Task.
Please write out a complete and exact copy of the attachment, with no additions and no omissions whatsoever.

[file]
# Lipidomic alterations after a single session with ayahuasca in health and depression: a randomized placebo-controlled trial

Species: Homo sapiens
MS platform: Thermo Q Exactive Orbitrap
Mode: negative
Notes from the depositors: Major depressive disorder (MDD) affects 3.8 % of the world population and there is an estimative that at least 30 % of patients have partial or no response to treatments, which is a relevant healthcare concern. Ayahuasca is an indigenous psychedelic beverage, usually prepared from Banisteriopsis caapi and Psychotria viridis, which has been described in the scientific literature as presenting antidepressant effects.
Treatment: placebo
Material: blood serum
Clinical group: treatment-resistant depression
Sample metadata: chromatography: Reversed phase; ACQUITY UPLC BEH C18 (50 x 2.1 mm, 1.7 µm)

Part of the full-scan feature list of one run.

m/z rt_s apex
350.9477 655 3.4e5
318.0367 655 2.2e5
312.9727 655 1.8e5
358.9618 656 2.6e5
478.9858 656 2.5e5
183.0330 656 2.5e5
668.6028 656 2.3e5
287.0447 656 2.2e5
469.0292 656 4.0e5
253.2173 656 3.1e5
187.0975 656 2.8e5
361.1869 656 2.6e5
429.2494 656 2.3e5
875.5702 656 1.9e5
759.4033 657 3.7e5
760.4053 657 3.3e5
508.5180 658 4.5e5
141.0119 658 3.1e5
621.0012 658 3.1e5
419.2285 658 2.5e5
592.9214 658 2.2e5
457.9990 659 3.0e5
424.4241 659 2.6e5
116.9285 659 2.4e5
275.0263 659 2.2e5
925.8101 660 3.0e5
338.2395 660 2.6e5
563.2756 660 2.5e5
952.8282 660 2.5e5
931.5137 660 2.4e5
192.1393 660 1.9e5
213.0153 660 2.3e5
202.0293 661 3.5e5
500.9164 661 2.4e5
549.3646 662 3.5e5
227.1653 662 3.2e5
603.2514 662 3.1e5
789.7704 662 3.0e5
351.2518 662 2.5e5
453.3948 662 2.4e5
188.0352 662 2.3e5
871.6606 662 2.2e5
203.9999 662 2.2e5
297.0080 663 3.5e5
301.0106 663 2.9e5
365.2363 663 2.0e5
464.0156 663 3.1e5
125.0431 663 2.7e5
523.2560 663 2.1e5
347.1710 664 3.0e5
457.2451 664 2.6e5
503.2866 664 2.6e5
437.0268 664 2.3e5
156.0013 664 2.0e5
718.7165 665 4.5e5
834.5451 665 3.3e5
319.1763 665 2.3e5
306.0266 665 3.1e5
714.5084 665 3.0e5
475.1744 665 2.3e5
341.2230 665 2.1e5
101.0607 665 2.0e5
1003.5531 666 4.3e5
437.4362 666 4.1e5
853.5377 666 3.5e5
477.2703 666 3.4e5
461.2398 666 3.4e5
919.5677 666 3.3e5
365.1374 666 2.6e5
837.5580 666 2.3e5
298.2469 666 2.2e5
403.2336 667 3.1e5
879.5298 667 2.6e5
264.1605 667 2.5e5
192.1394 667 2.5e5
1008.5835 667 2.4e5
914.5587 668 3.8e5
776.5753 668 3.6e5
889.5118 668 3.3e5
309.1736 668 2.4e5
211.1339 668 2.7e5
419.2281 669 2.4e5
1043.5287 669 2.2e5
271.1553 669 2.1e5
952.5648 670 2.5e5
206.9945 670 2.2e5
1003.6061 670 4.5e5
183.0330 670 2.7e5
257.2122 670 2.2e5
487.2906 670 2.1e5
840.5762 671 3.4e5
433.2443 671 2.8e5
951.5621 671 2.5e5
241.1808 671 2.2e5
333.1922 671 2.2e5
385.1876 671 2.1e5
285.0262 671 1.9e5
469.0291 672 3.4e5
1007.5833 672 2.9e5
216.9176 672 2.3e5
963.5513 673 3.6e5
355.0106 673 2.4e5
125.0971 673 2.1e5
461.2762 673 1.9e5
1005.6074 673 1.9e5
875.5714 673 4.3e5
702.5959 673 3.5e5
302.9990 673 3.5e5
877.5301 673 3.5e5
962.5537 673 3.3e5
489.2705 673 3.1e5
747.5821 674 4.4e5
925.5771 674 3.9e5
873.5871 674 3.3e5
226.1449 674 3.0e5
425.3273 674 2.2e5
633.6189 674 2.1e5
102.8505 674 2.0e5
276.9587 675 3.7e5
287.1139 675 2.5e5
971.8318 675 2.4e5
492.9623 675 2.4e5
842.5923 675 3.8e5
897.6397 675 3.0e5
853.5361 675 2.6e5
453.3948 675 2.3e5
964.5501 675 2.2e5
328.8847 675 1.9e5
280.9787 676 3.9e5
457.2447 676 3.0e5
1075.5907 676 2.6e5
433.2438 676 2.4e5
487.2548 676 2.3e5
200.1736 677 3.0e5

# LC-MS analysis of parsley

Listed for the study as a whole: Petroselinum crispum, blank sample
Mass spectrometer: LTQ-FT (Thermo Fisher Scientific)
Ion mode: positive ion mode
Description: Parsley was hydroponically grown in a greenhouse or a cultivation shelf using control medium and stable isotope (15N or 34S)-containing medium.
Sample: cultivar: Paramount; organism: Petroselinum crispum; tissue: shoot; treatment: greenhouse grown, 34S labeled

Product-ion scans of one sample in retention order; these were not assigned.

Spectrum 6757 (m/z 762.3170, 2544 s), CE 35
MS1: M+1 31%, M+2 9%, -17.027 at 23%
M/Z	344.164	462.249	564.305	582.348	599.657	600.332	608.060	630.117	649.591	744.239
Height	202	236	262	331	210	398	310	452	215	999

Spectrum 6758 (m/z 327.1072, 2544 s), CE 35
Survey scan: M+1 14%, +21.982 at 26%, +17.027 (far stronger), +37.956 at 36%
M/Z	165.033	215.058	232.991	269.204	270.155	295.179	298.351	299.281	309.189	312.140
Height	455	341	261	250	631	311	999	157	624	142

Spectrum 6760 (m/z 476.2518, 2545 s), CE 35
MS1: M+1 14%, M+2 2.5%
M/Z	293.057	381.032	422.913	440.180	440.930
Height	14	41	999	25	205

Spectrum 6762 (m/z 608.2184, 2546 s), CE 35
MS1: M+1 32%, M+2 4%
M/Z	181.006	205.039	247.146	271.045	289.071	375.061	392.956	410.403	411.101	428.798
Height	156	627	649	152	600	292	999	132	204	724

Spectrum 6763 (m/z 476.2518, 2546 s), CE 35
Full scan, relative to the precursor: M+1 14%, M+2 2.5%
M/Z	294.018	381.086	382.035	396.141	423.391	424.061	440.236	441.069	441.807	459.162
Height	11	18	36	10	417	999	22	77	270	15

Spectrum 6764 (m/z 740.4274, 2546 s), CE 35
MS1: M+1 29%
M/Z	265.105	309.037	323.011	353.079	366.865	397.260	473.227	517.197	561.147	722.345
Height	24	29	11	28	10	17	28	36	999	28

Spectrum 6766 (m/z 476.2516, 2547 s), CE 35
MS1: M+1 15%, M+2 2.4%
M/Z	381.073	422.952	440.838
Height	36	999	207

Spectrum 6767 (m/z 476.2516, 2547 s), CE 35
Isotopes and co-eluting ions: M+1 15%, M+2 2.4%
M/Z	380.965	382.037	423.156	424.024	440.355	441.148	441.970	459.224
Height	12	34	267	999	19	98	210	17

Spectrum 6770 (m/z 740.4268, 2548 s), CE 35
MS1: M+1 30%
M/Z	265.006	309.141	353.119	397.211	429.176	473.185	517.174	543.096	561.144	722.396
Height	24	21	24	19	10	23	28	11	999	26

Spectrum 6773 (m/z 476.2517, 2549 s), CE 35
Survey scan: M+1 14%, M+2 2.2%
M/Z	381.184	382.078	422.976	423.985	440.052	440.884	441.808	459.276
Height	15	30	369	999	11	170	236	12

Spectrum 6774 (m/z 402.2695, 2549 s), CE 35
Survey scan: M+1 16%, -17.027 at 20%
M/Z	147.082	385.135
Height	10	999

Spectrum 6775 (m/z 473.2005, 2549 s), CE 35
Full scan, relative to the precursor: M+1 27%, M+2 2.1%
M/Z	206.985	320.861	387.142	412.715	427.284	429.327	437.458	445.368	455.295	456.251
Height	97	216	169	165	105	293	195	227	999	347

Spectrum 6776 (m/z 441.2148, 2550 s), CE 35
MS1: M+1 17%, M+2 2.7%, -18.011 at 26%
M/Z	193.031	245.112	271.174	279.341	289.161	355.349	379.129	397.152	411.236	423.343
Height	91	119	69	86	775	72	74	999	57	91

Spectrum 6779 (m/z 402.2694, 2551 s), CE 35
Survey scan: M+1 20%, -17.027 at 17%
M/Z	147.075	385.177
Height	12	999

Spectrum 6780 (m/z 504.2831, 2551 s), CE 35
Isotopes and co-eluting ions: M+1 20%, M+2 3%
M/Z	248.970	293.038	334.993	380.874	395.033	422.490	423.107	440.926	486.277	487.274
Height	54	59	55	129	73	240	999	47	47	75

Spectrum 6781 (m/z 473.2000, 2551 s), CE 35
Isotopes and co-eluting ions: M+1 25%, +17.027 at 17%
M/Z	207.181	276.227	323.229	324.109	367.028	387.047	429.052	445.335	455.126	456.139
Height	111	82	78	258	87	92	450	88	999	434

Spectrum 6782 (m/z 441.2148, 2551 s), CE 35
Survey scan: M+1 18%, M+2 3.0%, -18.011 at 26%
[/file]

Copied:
# Lipidomic alterations after a single session with ayahuasca in health and depression: a randomized placebo-controlled trial

Species: Homo sapiens
MS platform: Thermo Q Exactive Orbitrap
Mode: negative
Notes from the depositors: Major depressive disorder (MDD) affects 3.8 % of the world population and there is an estimative that at least 30 % of patients have partial or no response to treatments, which is a relevant healthcare concern. Ayahuasca is an indigenous psychedelic beverage, usually prepared from Banisteriopsis caapi and Psychotria viridis, which has been described in the scientific literature as presenting antidepressant effects.
Treatment: placebo
Material: blood serum
Clinical group: treatment-resistant depression
Sample metadata: chromatography: Reversed phase; ACQUITY UPLC BEH C18 (50 x 2.1 mm, 1.7 µm)

Part of the full-scan feature list of one run.

m/z rt_s apex
350.9477 655 3.4e5
318.0367 655 2.2e5
312.9727 655 1.8e5
358.9618 656 2.6e5
478.9858 656 2.5e5
183.0330 656 2.5e5
668.6028 656 2.3e5
287.0447 656 2.2e5
469.0292 656 4.0e5
253.2173 656 3.1e5
187.0975 656 2.8e5
361.1869 656 2.6e5
429.2494 656 2.3e5
875.5702 656 1.9e5
759.4033 657 3.7e5
760.4053 657 3.3e5
508.5180 658 4.5e5
141.0119 658 3.1e5
621.0012 658 3.1e5
419.2285 658 2.5e5
592.9214 658 2.2e5
457.9990 659 3.0e5
424.4241 659 2.6e5
116.9285 659 2.4e5
275.0263 659 2.2e5
925.8101 660 3.0e5
338.2395 660 2.6e5
563.2756 660 2.5e5
952.8282 660 2.5e5
931.5137 660 2.4e5
192.1393 660 1.9e5
213.0153 660 2.3e5
202.0293 661 3.5e5
500.9164 661 2.4e5
549.3646 662 3.5e5
227.1653 662 3.2e5
603.2514 662 3.1e5
789.7704 662 3.0e5
351.2518 662 2.5e5
453.3948 662 2.4e5
188.0352 662 2.3e5
871.6606 662 2.2e5
203.9999 662 2.2e5
297.0080 663 3.5e5
301.0106 663 2.9e5
365.2363 663 2.0e5
464.0156 663 3.1e5
125.0431 663 2.7e5
523.2560 663 2.1e5
347.1710 664 3.0e5
457.2451 664 2.6e5
503.2866 664 2.6e5
437.0268 664 2.3e5
156.0013 664 2.0e5
718.7165 665 4.5e5
834.5451 665 3.3e5
319.1763 665 2.3e5
306.0266 665 3.1e5
714.5084 665 3.0e5
475.1744 665 2.3e5
341.2230 665 2.1e5
101.0607 665 2.0e5
1003.5531 666 4.3e5
437.4362 666 4.1e5
853.5377 666 3.5e5
477.2703 666 3.4e5
461.2398 666 3.4e5
919.5677 666 3.3e5
365.1374 666 2.6e5
837.5580 666 2.3e5
298.2469 666 2.2e5
403.2336 667 3.1e5
879.5298 667 2.6e5
264.1605 667 2.5e5
192.1394 667 2.5e5
1008.5835 667 2.4e5
914.5587 668 3.8e5
776.5753 668 3.6e5
889.5118 668 3.3e5
309.1736 668 2.4e5
211.1339 668 2.7e5
419.2281 669 2.4e5
1043.5287 669 2.2e5
271.1553 669 2.1e5
952.5648 670 2.5e5
206.9945 670 2.2e5
1003.6061 670 4.5e5
183.0330 670 2.7e5
257.2122 670 2.2e5
487.2906 670 2.1e5
840.5762 671 3.4e5
433.2443 671 2.8e5
951.5621 671 2.5e5
241.1808 671 2.2e5
333.1922 671 2.2e5
385.1876 671 2.1e5
285.0262 671 1.9e5
469.0291 672 3.4e5
1007.5833 672 2.9e5
216.9176 672 2.3e5
963.5513 673 3.6e5
355.0106 673 2.4e5
125.0971 673 2.1e5
461.2762 673 1.9e5
1005.6074 673 1.9e5
875.5714 673 4.3e5
702.5959 673 3.5e5
302.9990 673 3.5e5
877.5301 673 3.5e5
962.5537 673 3.3e5
489.2705 673 3.1e5
747.5821 674 4.4e5
925.5771 674 3.9e5
873.5871 674 3.3e5
226.1449 674 3.0e5
425.3273 674 2.2e5
633.6189 674 2.1e5
102.8505 674 2.0e5
276.9587 675 3.7e5
287.1139 675 2.5e5
971.8318 675 2.4e5
492.9623 675 2.4e5
842.5923 675 3.8e5
897.6397 675 3.0e5
853.5361 675 2.6e5
453.3948 675 2.3e5
964.5501 675 2.2e5
328.8847 675 1.9e5
280.9787 676 3.9e5
457.2447 676 3.0e5
1075.5907 676 2.6e5
433.2438 676 2.4e5
487.2548 676 2.3e5
200.1736 677 3.0e5

# LC-MS analysis of parsley

Listed for the study as a whole: Petroselinum crispum, blank sample
Mass spectrometer: LTQ-FT (Thermo Fisher Scientific)
Ion mode: positive ion mode
Description: Parsley was hydroponically grown in a greenhouse or a cultivation shelf using control medium and stable isotope (15N or 34S)-containing medium.
Sample: cultivar: Paramount; organism: Petroselinum crispum; tissue: shoot; treatment: greenhouse grown, 34S labeled

Product-ion scans of one sample in retention order; these were not assigned.

Spectrum 6757 (m/z 762.3170, 2544 s), CE 35
MS1: M+1 31%, M+2 9%, -17.027 at 23%
M/Z	344.164	462.249	564.305	582.348	599.657	600.332	608.060	630.117	649.591	744.239
Height	202	236	262	331	210	398	310	452	215	999

Spectrum 6758 (m/z 327.1072, 2544 s), CE 35
Survey scan: M+1 14%, +21.982 at 26%, +17.027 (far stronger), +37.956 at 36%
M/Z	165.033	215.058	232.991	269.204	270.155	295.179	298.351	299.281	309.189	312.140
Height	455	341	261	250	631	311	999	157	624	142

Spectrum 6760 (m/z 476.2518, 2545 s), CE 35
MS1: M+1 14%, M+2 2.5%
M/Z	293.057	381.032	422.913	440.180	440.930
Height	14	41	999	25	205

Spectrum 6762 (m/z 608.2184, 2546 s), CE 35
MS1: M+1 32%, M+2 4%
M/Z	181.006	205.039	247.146	271.045	289.071	375.061	392.956	410.403	411.101	428.798
Height	156	627	649	152	600	292	999	132	204	724

Spectrum 6763 (m/z 476.2518, 2546 s), CE 35
Full scan, relative to the precursor: M+1 14%, M+2 2.5%
M/Z	294.018	381.086	382.035	396.141	423.391	424.061	440.236	441.069	441.807	459.162
Height	11	18	36	10	417	999	22	77	270	15

Spectrum 6764 (m/z 740.4274, 2546 s), CE 35
MS1: M+1 29%
M/Z	265.105	309.037	323.011	353.079	366.865	397.260	473.227	517.197	561.147	722.345
Height	24	29	11	28	10	17	28	36	999	28

Spectrum 6766 (m/z 476.2516, 2547 s), CE 35
MS1: M+1 15%, M+2 2.4%
M/Z	381.073	422.952	440.838
Height	36	999	207

Spectrum 6767 (m/z 476.2516, 2547 s), CE 35
Isotopes and co-eluting ions: M+1 15%, M+2 2.4%
M/Z	380.965	382.037	423.156	424.024	440.355	441.148	441.970	459.224
Height	12	34	267	999	19	98	210	17

Spectrum 6770 (m/z 740.4268, 2548 s), CE 35
MS1: M+1 30%
M/Z	265.006	309.141	353.119	397.211	429.176	473.185	517.174	543.096	561.144	722.396
Height	24	21	24	19	10	23	28	11	999	26

Spectrum 6773 (m/z 476.2517, 2549 s), CE 35
Survey scan: M+1 14%, M+2 2.2%
M/Z	381.184	382.078	422.976	423.985	440.052	440.884	441.808	459.276
Height	15	30	369	999	11	170	236	12

Spectrum 6774 (m/z 402.2695, 2549 s), CE 35
Survey scan: M+1 16%, -17.027 at 20%
M/Z	147.082	385.135
Height	10	999

Spectrum 6775 (m/z 473.2005, 2549 s), CE 35
Full scan, relative to the precursor: M+1 27%, M+2 2.1%
M/Z	206.985	320.861	387.142	412.715	427.284	429.327	437.458	445.368	455.295	456.251
Height	97	216	169	165	105	293	195	227	999	347

Spectrum 6776 (m/z 441.2148, 2550 s), CE 35
MS1: M+1 17%, M+2 2.7%, -18.011 at 26%
M/Z	193.031	245.112	271.174	279.341	289.161	355.349	379.129	397.152	411.236	423.343
Height	91	119	69	86	775	72	74	999	57	91

Spectrum 6779 (m/z 402.2694, 2551 s), CE 35
Survey scan: M+1 20%, -17.027 at 17%
M/Z	147.075	385.177
Height	12	999

Spectrum 6780 (m/z 504.2831, 2551 s), CE 35
Isotopes and co-eluting ions: M+1 20%, M+2 3%
M/Z	248.970	293.038	334.993	380.874	395.033	422.490	423.107	440.926	486.277	487.274
Height	54	59	55	129	73	240	999	47	47	75

Spectrum 6781 (m/z 473.2000, 2551 s), CE 35
Isotopes and co-eluting ions: M+1 25%, +17.027 at 17%
M/Z	207.181	276.227	323.229	324.109	367.028	387.047	429.052	445.335	455.126	456.139
Height	111	82	78	258	87	92	450	88	999	434

Spectrum 6782 (m/z 441.2148, 2551 s), CE 35
Survey scan: M+1 18%, M+2 3.0%, -18.011 at 26%